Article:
The foods you eat contain different combinations of carbohydrates, fats and protein, which are composed of complex molecules capable of providing your body with energy. But first, certain essential nutrients, such as B-vitamins, are required to metabolize the complex molecules into smaller units that your cells can readily convert into energy to power your body. B-complex is a term referring to the water-soluble B-vitamin group, most of which are essential for cellular metabolism.
Thiamine, also known as vitamin B1, is needed to metabolize complex sugars, like those found in carbohydrates and amino acids, which are derived from protein. The catabolism of complex sugars yields molecules of glucose, the primary source of energy for your body, as noted in “Human Biochemistry and Disease.”
Riboflavin, also known as vitamin B2, maintains an important role in energy metabolism, especially for the break-down of fatty material, or ketones, carbohydrates and proteins. The cells in your body need the larger molecules within foods to be broken down into usable units of energy such as glucose, amino acids and fatty acids. These smaller molecules are then transported to your cell’s mitochondria where the energy conversion takes place.
Niacin, also known as vitamin B3, is a precursor for a variety of enzymes that contribute to many metabolic reactions in your cells. Niacin is essential in both DNA repair and the production of steroidal hormones that takes place in the adrenal glands, according to “The Vitamins.” Without healthy DNA, which is the “blue-print” for all your cells, energy production is severely compromised.
Pantothenic acid, also known as vitamin B5, is needed to manufacture coenzyme-A, which is essential for energy metabolism and for the biosynthesis of many needed substances such as cholesterol and acetylcholine. Cholesterol, for example, is needed in virtually all cell walls. Vitamin B5 is also utilized in the metabolism of proteins, carbohydrates and fats.
Pyridoxine, also known as vitamin B6, is required for amino acid metabolism and to derive glucose from glycogen, which is normally stored in your liver and muscles. Due to vitamin B6 being able to derive glucose from glycogen, a process called glucogenesis, and glucose from amino acids, a process called gluconeogenesis, it is considered a primary energy-producing vitamin, as noted by the Office of Dietary Supplements. In addition, a co-enzyme form of vitamin B6 contributes to the function of numerous enzymes that catalyze biochemical reactions in your body necessary for energy production.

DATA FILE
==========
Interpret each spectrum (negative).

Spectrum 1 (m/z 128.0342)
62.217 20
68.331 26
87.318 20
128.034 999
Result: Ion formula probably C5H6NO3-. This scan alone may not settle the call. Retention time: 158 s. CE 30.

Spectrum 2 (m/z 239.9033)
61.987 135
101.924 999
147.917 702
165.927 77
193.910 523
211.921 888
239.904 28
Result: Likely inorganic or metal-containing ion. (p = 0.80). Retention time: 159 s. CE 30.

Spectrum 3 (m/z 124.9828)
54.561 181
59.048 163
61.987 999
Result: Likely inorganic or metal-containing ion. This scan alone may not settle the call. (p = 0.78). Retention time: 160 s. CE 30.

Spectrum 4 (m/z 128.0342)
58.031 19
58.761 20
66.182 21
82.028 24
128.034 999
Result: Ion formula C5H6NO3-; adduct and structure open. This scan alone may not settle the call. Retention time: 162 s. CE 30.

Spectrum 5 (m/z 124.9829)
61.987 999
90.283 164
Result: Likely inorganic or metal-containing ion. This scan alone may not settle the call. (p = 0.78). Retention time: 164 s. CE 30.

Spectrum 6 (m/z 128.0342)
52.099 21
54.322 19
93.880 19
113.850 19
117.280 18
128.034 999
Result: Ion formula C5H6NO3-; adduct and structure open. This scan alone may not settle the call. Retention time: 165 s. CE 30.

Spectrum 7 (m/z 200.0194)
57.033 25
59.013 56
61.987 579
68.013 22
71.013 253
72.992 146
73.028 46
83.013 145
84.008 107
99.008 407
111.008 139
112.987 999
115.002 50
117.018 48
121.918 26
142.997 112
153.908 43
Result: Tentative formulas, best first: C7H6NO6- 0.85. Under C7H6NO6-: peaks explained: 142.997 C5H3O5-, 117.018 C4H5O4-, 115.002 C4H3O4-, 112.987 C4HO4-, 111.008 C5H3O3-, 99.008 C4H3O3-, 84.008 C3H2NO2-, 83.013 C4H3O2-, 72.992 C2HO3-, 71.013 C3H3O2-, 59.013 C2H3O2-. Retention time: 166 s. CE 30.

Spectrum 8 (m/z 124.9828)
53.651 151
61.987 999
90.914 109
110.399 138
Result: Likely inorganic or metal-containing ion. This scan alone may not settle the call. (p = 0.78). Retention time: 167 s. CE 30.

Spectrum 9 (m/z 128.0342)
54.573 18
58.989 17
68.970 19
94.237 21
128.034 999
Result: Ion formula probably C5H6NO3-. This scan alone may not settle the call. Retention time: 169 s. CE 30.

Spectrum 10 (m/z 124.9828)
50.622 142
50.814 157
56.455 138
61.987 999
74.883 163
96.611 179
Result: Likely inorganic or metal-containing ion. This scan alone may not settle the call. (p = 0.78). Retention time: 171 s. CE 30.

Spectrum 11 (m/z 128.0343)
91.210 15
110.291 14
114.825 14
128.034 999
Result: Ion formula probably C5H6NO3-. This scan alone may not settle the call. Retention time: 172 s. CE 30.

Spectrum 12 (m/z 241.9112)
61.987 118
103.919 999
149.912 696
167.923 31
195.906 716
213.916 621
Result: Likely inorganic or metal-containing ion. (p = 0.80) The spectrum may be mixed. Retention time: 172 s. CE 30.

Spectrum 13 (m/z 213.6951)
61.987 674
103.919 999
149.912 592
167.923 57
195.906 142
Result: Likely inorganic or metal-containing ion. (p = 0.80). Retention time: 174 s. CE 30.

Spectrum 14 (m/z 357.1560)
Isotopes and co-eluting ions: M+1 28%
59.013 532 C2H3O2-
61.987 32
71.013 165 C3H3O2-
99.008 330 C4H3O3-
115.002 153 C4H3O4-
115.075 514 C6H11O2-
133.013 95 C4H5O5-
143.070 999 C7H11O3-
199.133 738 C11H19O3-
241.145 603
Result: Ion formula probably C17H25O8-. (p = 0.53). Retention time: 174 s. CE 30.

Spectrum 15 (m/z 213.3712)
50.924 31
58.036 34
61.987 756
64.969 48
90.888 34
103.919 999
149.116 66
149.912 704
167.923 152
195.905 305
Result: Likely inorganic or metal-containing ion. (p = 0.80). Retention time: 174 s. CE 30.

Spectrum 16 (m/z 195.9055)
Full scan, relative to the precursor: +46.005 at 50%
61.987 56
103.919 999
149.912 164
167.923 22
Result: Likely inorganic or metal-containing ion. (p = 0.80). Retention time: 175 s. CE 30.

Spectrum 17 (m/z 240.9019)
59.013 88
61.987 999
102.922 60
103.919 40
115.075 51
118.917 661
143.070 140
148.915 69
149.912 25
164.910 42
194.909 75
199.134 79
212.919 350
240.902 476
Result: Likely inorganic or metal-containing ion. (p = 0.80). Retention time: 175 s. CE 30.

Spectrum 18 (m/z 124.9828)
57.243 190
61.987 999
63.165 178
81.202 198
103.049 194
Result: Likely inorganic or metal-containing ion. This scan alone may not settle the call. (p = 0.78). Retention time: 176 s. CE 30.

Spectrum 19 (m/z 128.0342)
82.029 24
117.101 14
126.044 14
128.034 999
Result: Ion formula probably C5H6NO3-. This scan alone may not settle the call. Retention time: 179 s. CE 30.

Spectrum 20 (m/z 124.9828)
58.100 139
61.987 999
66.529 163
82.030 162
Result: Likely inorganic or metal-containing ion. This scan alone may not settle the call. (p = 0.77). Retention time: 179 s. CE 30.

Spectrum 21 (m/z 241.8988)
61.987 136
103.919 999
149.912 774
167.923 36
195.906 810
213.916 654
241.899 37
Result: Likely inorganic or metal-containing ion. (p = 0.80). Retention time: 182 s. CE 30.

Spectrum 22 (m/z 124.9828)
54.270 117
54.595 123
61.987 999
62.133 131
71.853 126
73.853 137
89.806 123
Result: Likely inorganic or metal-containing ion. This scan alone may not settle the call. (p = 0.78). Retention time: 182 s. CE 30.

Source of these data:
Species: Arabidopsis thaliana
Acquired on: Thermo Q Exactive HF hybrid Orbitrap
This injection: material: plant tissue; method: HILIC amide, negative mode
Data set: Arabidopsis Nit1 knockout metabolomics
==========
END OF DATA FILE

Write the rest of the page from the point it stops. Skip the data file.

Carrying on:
Biotin, also known as vitamin B7, is necessary for cellular growth, the synthesis of fatty acids and the metabolism of amino acids. Similar to vitamin B6, biotin is needed for the process of gluconeogenesis, deriving energy from amino acids.
Cobalamin, also known as vitamin B-12, is required to manufacture DNA and to help maintain the central nervous system and red blood cells. Vitamin B-12 is also involved in the cellular metabolism in every cell in your body, specifically in the production of energy from fats and protein, as cited by the Merck Manuals Online Medical Library. Because of its widespread and crucial roles in metabolism, vitamin B-12 is also considered a primary energy-producing vitamin.
- "Human Biochemistry and Disease"; Gerald Litwack; 2008
- "The Vitamins, Third Edition"; Gerald F. Combs; 2007
- Office of Dietary Suppplements, National Institutes of Health: Vitamin B6 Fact Sheet
- Merck Manuals Online Medical Library: Vitamin B12
- Buena Vista Images/Stockbyte/Getty Images
This article reflects the views of the writer and does not necessarily reflect the views of Jillian Michaels or JillianMichaels.com.